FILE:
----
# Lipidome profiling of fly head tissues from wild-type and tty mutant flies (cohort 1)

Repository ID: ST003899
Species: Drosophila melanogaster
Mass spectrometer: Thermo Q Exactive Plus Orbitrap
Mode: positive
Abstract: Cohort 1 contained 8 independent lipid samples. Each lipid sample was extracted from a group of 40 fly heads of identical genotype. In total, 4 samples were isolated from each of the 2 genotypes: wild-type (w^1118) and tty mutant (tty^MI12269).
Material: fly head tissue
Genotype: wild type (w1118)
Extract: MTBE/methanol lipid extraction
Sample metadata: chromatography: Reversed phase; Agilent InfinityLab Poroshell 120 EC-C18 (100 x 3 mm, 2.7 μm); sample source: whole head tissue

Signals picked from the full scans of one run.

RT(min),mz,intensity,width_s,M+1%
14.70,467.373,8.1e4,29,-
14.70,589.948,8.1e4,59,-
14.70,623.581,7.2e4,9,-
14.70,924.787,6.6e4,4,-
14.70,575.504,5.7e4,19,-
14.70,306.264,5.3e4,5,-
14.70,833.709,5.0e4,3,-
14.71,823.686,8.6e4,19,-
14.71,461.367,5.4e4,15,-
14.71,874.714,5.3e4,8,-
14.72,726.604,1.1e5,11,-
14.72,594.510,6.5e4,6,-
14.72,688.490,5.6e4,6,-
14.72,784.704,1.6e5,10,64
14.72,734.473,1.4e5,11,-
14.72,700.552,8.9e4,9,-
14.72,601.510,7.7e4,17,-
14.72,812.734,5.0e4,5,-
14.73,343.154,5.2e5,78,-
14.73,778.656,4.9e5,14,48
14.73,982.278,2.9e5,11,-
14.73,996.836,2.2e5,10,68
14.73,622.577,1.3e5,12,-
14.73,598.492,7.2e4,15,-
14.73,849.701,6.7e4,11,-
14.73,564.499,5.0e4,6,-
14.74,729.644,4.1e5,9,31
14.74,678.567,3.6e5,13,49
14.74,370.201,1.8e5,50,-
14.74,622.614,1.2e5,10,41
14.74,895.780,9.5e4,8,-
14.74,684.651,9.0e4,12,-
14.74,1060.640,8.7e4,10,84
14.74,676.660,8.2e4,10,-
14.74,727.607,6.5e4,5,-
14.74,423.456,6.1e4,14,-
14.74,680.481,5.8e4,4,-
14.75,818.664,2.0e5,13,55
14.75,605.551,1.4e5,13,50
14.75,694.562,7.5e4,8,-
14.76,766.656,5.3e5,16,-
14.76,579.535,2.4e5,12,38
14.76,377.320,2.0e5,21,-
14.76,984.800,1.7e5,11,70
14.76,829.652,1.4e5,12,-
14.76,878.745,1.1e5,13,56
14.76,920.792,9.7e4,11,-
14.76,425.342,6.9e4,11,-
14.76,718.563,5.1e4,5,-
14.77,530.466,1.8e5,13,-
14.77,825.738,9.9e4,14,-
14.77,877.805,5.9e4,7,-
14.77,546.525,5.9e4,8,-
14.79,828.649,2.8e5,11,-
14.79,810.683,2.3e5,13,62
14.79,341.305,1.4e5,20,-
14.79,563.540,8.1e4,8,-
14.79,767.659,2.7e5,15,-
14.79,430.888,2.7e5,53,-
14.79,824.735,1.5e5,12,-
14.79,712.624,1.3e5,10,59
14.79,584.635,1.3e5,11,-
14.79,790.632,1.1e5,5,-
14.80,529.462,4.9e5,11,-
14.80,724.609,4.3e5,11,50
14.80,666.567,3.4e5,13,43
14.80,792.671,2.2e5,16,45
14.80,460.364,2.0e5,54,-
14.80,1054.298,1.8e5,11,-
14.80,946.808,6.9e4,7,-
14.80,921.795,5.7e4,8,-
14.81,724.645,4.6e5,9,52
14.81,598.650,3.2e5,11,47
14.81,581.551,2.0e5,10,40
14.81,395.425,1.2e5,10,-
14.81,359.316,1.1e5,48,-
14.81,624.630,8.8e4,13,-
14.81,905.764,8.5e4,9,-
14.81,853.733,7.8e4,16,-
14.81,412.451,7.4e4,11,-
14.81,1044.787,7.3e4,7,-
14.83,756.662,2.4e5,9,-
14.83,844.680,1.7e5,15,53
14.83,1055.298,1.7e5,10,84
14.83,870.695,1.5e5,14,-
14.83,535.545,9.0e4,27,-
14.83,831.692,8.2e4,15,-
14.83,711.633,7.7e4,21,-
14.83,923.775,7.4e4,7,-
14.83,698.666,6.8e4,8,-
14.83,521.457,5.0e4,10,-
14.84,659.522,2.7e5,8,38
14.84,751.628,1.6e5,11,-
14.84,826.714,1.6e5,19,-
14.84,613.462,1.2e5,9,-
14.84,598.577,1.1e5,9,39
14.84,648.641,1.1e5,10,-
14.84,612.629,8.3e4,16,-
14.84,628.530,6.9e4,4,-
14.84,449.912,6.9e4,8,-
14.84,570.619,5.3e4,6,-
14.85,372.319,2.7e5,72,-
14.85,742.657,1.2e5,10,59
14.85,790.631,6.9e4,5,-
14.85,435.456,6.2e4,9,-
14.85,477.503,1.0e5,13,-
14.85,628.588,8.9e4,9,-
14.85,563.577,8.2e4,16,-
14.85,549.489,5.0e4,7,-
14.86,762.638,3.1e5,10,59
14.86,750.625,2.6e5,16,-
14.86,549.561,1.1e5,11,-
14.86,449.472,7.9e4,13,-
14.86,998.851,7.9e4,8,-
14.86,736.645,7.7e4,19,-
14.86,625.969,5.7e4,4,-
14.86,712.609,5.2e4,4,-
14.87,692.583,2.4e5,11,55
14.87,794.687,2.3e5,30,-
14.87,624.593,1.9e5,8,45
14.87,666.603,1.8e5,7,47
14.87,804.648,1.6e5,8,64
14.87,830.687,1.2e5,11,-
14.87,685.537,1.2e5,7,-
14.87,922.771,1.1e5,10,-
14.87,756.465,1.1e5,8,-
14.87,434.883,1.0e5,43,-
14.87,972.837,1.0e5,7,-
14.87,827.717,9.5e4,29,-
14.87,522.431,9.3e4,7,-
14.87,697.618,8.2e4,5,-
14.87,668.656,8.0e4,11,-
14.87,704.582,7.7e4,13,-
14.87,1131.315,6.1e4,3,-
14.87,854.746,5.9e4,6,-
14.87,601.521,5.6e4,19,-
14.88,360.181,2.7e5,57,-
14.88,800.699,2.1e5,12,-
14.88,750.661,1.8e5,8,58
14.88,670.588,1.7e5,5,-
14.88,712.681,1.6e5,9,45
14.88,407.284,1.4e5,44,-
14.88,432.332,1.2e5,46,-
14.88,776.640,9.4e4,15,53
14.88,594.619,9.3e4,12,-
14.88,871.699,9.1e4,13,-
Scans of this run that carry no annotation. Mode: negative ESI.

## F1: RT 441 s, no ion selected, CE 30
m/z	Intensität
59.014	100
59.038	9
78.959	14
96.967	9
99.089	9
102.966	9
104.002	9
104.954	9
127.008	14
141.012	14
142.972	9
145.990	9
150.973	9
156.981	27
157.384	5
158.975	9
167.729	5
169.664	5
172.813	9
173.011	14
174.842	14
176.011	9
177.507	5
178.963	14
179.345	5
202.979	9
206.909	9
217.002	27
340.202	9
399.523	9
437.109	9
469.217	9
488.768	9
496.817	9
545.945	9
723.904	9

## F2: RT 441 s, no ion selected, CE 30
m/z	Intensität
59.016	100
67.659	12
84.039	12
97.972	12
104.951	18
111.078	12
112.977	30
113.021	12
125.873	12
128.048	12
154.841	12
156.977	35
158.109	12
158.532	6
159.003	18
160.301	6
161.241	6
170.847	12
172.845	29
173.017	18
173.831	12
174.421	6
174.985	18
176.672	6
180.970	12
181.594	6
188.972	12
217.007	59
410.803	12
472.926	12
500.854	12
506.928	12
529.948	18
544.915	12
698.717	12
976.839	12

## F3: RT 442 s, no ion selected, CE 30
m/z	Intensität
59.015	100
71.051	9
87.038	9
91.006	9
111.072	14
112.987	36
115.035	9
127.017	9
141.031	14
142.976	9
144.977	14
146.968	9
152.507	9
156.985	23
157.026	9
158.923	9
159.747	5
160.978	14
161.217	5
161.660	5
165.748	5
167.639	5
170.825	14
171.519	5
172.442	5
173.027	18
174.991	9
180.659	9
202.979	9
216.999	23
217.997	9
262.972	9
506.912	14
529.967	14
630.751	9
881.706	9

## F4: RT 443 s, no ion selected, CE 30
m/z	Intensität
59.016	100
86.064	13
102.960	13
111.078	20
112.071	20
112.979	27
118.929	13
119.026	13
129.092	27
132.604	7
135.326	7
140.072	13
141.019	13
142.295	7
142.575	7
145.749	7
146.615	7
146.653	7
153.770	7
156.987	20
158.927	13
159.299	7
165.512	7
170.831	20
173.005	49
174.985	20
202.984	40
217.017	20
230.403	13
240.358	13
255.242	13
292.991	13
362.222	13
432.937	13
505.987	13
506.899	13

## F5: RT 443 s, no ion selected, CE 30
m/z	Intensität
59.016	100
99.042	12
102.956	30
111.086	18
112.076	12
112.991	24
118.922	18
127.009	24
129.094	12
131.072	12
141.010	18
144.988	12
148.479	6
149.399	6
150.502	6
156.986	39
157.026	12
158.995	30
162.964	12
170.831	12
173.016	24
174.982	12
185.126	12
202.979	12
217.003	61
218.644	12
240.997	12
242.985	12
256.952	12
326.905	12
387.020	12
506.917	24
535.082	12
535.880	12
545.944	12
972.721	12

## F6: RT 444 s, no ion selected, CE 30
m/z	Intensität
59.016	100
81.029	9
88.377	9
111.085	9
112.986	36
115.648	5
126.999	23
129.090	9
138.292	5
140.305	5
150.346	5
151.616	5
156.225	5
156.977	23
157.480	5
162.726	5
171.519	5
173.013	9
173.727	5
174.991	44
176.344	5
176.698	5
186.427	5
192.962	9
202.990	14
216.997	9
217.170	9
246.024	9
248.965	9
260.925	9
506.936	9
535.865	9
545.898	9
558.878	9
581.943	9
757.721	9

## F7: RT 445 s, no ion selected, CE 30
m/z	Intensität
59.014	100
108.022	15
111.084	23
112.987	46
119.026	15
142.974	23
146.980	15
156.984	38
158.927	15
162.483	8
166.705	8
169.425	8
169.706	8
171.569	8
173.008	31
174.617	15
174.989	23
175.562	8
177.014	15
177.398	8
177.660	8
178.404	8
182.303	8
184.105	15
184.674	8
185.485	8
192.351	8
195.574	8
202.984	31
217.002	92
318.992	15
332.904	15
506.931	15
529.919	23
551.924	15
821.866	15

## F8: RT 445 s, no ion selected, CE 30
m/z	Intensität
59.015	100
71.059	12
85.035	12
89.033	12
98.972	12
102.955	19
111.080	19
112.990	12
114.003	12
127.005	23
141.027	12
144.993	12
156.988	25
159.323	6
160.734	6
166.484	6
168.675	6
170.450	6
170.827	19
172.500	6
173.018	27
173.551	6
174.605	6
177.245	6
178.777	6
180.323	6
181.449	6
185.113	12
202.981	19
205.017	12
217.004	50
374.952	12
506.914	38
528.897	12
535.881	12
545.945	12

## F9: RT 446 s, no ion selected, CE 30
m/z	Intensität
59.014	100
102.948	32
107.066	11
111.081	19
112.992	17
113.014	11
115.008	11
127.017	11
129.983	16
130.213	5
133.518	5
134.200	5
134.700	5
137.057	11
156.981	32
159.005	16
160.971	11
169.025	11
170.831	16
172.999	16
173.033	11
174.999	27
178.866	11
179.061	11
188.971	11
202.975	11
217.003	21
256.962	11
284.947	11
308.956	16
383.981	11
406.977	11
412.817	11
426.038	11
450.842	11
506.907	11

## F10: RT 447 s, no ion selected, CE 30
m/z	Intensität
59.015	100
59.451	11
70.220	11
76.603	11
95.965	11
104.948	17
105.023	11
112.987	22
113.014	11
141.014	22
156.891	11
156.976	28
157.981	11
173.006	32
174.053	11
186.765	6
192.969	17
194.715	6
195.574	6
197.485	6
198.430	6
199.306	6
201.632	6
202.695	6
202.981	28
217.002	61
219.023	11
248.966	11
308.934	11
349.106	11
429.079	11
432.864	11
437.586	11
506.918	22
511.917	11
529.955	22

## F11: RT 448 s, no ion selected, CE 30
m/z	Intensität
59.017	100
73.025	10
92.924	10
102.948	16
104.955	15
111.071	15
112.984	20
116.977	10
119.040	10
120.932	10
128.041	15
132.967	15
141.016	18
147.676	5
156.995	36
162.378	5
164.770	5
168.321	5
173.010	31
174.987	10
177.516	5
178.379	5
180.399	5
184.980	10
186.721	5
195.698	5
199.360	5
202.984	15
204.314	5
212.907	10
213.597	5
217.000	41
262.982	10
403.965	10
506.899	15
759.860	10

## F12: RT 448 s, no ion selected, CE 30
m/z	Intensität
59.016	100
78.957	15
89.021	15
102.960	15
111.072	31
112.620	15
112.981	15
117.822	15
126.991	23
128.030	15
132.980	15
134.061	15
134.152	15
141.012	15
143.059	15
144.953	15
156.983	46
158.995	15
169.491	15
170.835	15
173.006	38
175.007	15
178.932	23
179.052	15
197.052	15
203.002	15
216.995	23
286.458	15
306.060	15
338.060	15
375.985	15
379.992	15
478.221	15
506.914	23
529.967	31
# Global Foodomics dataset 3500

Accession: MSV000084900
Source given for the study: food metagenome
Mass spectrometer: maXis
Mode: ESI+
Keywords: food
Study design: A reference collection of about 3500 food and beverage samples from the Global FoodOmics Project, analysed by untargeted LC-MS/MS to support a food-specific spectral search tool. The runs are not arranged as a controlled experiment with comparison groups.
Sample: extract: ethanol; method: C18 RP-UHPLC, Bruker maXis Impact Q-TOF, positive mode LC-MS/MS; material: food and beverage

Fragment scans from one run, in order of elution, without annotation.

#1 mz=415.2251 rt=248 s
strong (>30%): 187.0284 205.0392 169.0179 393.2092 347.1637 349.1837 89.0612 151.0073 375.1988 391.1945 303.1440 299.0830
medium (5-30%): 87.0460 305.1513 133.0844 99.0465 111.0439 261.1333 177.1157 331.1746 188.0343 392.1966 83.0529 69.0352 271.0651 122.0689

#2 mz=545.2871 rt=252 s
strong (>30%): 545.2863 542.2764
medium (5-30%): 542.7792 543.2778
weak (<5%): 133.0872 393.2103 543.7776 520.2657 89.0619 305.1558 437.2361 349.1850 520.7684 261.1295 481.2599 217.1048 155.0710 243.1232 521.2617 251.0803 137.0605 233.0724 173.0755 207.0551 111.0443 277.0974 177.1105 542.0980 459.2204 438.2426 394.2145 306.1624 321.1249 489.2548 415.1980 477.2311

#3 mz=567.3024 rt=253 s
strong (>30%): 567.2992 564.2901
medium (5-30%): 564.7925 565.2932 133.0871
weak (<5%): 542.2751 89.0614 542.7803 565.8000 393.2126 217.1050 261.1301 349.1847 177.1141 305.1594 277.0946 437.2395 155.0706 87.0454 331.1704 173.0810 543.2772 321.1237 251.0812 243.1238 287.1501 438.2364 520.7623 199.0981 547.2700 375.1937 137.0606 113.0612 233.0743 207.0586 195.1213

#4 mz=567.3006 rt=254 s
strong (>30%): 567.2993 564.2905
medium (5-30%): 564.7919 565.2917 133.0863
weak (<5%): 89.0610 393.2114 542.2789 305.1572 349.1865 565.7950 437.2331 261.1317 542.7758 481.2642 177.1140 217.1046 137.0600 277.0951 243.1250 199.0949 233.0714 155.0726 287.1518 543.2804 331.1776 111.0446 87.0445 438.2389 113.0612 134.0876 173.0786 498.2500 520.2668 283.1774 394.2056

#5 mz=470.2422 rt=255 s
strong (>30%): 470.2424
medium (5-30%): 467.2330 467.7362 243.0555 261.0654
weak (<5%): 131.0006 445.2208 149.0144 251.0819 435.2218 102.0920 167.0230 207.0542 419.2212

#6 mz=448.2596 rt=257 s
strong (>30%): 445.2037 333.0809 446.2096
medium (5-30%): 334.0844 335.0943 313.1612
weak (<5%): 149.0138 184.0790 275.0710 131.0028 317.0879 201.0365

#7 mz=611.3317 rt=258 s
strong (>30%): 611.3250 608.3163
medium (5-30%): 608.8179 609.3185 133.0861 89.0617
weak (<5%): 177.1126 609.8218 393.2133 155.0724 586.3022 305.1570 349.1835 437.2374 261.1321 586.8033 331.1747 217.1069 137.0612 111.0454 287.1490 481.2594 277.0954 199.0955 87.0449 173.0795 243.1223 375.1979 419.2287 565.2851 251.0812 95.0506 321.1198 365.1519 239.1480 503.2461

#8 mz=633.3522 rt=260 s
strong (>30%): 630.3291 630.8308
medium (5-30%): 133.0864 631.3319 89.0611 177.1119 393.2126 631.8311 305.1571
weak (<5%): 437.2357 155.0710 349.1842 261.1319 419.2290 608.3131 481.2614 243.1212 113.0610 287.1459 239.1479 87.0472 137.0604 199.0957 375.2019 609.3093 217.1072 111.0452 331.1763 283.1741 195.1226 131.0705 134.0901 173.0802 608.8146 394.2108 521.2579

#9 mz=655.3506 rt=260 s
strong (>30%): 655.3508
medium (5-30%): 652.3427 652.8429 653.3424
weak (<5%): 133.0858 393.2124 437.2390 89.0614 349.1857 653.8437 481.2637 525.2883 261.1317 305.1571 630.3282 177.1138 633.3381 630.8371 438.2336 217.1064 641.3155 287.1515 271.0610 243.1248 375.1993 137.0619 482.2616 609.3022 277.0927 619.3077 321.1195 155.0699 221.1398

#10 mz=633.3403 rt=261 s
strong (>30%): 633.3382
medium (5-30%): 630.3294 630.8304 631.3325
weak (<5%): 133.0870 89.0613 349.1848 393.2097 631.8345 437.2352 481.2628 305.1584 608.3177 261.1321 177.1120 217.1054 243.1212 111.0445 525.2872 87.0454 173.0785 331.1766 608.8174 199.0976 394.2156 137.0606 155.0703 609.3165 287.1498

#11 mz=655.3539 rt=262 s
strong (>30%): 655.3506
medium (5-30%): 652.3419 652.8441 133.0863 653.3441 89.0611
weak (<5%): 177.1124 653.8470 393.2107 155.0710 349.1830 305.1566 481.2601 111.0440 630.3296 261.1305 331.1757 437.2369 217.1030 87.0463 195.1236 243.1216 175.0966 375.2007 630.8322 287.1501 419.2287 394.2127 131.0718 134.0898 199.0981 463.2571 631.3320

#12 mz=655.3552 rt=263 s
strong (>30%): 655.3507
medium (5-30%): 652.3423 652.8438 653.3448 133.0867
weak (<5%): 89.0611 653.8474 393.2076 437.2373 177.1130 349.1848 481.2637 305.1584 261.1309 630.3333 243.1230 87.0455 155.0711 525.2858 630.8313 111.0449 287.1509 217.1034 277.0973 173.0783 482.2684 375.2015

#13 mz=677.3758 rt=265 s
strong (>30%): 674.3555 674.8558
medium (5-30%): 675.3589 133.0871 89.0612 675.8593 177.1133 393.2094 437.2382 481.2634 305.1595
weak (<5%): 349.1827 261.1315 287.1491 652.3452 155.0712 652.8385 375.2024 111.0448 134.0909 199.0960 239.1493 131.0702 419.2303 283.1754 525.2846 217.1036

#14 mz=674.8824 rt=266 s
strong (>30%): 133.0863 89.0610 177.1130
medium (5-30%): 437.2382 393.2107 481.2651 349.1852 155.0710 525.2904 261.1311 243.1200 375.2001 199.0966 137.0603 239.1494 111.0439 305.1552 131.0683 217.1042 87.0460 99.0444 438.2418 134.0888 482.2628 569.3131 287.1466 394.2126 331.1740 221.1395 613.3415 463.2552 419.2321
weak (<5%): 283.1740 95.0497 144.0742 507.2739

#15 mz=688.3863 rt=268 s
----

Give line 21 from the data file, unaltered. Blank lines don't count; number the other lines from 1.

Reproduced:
14.71,461.367,5.4e4,15,-